While the speaker is touted as being place-able against the back wall, the towers went in my historical speaker sweet spot and with the exception of a bit of incremental moving around to get them dialed in, have never moved.
The first couple of things that struck me were: this is a lot of speaker for minor ducats, before you even get to how it sounds. How many sub $ten-k commercial speakers do you know are available with external crossovers?
The second thing was the waveguide front covers, which essentially create a lens for directing the output of the mids and tweeter. In my room sentiment was universal, and I discarded them. Mileage apparently varies by room configuration and which of the realities you prefer, razor sharp focus in a narrow area of your room, or more diffusely accurate, but less precise presentation.
The third thing was flexibility. In the politically-enforced absence of tone controls we are held hostage to speaker design considerations, which have never been touched by our equipment, rooms and tastes. I have always loathed this audiophool hair-shirt approach and find it to be mindless ritual and collective idiocy by momentum, rather than carefully thought out engineering.
Not here. You get lens or no lens, you get enormous amounts of adjustments in the mid and tweets (allowing you to even vary response to side of room issues) ...same with the sub.
If you are patient, and you can hear, you will be able to dial this speaker in to your room, your equipment and your tastes, in a way few will allow. Bravo again, Brian! This is a designer that respects his customers.
But How Does it Sound?
The last speaker I liked cost $45,000.
Attempting several speaker reviews over the past two years has resulted in: speakers being sent back without review, a recent rant which got me publicly fussed at by one feckless and apparently completely humorless ex-reviewer on the Audio Asylum Critics board (Gee, Clark, thanks so much for hanging a pork chop around my neck and dangling me out there for those piranhas! ;-) ), and a plethora of other outrages.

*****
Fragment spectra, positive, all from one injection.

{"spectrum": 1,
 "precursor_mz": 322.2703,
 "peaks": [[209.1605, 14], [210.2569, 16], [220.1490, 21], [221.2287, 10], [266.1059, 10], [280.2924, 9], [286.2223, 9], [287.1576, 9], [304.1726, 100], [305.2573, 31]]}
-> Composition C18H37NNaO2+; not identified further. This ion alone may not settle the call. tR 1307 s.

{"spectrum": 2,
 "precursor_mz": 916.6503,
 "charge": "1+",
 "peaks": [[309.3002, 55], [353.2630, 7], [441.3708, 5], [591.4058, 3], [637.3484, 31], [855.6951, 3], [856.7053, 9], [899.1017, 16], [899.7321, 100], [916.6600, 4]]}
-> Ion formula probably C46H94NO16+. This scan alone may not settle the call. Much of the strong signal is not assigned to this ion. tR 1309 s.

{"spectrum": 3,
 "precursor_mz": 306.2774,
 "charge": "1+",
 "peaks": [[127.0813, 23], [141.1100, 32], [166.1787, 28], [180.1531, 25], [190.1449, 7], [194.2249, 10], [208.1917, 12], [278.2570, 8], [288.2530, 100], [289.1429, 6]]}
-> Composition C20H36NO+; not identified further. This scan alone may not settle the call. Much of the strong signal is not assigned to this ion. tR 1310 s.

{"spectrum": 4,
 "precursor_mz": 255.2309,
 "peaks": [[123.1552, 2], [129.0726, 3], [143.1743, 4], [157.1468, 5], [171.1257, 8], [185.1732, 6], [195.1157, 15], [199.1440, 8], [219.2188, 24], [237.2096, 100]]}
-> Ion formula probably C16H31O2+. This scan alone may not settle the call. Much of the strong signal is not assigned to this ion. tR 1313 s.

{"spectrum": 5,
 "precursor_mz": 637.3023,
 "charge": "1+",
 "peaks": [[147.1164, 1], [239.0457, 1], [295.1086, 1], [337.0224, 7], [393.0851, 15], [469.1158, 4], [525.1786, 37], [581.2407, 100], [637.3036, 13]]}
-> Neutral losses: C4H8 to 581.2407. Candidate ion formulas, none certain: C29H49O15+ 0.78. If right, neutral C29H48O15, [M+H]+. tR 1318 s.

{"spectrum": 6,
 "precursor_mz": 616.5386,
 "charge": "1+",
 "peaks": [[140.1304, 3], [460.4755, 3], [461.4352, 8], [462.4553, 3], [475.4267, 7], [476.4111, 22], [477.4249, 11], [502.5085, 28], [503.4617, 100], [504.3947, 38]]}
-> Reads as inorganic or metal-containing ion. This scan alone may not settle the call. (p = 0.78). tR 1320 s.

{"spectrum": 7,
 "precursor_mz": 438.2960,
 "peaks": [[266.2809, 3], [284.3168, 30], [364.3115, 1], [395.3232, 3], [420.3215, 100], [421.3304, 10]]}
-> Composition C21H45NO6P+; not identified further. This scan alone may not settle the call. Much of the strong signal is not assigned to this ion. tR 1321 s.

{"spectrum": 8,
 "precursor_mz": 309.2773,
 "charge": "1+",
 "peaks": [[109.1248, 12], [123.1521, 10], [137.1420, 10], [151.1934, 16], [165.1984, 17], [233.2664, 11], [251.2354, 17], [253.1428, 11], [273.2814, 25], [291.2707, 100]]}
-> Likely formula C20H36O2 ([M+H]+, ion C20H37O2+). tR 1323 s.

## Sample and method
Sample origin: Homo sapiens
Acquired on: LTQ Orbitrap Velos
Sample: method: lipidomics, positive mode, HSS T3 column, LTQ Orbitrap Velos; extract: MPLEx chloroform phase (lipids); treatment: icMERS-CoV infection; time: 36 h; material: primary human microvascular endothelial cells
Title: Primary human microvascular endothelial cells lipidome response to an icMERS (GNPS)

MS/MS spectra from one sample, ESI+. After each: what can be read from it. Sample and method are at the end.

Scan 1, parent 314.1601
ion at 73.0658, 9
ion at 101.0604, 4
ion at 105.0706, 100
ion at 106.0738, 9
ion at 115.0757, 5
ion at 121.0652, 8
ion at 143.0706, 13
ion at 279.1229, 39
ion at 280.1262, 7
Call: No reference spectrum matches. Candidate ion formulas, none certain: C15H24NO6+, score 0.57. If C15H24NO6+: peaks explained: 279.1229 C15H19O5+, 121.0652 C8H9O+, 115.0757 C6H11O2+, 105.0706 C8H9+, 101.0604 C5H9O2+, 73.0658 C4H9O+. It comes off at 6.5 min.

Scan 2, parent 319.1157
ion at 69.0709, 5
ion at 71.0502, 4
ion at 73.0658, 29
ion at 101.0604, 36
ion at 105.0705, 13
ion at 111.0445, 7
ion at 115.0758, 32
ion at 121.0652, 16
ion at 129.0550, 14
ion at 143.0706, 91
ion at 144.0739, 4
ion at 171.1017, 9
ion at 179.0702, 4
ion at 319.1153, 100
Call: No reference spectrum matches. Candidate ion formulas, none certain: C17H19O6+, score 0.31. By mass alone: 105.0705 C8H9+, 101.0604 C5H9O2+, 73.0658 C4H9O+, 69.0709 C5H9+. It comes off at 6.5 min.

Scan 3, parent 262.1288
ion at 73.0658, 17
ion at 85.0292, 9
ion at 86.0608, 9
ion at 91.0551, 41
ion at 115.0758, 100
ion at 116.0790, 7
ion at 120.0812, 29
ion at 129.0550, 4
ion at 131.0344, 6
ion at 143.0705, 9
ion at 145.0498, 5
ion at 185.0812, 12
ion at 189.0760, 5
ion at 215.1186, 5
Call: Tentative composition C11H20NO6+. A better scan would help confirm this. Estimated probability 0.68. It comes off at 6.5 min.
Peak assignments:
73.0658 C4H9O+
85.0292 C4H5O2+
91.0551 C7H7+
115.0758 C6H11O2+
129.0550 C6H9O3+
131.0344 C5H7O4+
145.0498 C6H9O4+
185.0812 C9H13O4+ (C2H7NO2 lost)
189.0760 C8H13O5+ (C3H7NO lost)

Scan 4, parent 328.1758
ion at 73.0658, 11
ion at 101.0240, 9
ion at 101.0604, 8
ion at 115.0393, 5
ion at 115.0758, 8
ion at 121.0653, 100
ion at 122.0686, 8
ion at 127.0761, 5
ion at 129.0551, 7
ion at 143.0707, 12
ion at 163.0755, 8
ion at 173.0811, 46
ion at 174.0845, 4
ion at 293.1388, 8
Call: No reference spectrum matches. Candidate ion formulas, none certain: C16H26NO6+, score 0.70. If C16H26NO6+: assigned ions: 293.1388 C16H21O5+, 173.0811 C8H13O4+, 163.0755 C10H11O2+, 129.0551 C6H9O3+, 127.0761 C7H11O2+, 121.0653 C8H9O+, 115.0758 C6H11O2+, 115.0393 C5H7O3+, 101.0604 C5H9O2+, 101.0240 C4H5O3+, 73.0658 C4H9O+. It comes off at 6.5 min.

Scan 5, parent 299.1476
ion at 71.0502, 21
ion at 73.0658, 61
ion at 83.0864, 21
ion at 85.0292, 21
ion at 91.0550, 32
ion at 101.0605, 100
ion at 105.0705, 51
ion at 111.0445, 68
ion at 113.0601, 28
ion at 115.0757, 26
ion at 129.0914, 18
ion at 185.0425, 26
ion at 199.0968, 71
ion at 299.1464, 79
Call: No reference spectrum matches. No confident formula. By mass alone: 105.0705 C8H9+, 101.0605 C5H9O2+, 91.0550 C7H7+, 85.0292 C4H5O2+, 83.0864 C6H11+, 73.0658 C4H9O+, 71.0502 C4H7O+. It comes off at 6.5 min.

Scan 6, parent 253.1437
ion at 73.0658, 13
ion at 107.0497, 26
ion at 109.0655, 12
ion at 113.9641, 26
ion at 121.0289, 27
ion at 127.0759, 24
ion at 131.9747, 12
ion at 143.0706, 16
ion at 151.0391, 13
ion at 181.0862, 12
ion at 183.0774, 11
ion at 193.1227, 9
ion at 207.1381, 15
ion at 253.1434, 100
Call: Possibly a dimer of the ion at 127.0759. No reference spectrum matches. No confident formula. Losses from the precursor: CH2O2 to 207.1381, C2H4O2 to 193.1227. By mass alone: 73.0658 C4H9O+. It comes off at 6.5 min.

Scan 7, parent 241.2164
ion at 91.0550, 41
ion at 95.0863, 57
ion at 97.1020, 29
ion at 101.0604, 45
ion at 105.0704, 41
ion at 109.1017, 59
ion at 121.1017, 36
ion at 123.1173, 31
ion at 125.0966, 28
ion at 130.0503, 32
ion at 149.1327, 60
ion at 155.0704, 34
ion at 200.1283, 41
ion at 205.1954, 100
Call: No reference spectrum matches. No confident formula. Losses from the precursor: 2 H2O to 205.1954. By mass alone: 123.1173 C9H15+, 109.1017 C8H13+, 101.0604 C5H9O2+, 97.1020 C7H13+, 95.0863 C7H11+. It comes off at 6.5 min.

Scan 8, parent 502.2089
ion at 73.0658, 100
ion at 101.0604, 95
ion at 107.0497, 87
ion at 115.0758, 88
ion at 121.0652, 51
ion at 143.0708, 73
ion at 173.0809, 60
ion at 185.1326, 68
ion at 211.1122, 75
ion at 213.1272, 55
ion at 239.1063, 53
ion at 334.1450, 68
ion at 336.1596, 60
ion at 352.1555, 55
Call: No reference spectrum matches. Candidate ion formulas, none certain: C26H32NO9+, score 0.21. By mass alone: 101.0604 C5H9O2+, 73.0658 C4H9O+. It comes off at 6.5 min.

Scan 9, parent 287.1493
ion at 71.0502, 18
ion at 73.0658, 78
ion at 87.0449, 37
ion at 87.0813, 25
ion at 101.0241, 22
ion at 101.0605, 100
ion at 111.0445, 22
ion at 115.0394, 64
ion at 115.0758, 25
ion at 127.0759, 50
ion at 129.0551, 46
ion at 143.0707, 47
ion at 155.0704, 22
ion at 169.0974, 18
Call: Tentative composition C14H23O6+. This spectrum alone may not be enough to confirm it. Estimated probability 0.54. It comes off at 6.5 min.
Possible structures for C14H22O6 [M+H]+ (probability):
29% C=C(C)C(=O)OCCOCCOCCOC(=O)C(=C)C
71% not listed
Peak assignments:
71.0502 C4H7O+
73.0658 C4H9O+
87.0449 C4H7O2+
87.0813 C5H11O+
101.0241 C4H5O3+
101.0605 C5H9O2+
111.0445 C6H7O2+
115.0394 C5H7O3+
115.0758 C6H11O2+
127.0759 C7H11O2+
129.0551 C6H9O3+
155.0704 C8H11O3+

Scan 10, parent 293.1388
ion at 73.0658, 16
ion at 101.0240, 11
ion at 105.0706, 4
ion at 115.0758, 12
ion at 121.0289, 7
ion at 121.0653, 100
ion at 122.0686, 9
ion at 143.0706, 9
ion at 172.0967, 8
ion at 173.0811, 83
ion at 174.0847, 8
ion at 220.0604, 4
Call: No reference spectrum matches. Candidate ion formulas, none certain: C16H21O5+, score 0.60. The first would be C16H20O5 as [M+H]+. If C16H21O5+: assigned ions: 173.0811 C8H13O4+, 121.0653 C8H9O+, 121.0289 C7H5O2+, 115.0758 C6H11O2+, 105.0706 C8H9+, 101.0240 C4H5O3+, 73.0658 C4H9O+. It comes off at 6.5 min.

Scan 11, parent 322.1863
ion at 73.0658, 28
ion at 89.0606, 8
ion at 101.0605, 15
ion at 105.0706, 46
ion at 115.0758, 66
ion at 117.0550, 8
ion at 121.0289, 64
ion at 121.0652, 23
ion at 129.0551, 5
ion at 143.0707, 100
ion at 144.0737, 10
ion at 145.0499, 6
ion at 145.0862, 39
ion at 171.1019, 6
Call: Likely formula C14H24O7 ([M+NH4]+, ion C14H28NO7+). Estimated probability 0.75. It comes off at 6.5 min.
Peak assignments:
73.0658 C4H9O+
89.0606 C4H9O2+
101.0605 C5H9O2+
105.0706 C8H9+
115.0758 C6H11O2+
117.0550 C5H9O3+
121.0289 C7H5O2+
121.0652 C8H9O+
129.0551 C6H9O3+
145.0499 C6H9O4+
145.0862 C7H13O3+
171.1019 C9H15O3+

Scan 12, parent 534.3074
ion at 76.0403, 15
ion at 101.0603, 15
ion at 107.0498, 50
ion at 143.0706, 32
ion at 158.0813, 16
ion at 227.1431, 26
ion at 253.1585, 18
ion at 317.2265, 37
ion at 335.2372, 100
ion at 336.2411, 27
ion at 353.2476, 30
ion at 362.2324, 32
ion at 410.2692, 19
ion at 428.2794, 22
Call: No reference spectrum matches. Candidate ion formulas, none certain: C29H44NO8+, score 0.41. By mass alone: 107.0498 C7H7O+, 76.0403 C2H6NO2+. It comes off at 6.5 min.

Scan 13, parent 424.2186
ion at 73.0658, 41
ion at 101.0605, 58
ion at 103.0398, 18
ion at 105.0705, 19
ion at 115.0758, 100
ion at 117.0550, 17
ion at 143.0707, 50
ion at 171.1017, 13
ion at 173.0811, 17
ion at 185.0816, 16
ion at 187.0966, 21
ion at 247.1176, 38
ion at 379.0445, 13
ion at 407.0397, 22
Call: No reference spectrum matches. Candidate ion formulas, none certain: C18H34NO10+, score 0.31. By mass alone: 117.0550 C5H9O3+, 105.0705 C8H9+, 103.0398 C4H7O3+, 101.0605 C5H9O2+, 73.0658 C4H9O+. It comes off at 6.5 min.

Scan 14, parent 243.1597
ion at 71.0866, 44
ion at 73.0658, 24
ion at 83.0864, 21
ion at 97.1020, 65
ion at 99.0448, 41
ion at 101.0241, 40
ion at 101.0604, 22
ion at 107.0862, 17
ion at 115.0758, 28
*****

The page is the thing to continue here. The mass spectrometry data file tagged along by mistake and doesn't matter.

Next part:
As is my custom, of course, I suffered said outrages in the stoic silence of the philosopher-king I am.
In addition to what I actually reviewed, I have listened to a host of speakers at or above the $45k price point over the last two years, and variously experienced ...confusion, disbelief, horror, boredom, pain and suffering, and other unpleasant maladies. In NO case have I been tempted to either review or own.
So what chance is there for me to actually have a positive relationship with this "off the rack" sub $6k speaker?
Truth is, while I can hear what I am missing by not having the upgraded version, I could happily live with these modestly priced girls.
They do nothing seriously wrong, and they do a host of things as well or better than any speaker I have ever heard. AND their omissions are probably 99% fixable with the offered upgrades.
Imaging: OMG ...think wrap around sound stage with precise, concrete level vertical and horizontal placement, even outside the speakers; DEEPLY three-dimensional with the primary presentation about two feet in front of the speakers and layering back to the wall. I do not recall this SOLID a sound stage anywhere else.
Dynamics: Fast, fast, FAST ...no smearing of transients. Extremely rapid rise and fall. And they will play loudly enough for the most dedicated head-banger (me) without distress. The wondrous BAT VK-600 SE hooks them up like a core tap, and this ever-more-common malady of the high end, dynamic compression, is banished from the land, like the soul-sucking demon it is.
Resolution: While they could benefit from the upgrade package for the last soupçon of resolution, I have never heard anything in or near this price range that, top to bottom, was more accurately resolving in getting you to the meat of the musical experience.
Musicality: That ineffable quality which walks so often by the door of so many high-end speakers. Did you ever wonder why audiophiles so often listen to a handful of recordings, for twenty seconds at a time, and confine their remarks to specific sections of the audible spectrum? It's because there is no MUSIC in the house.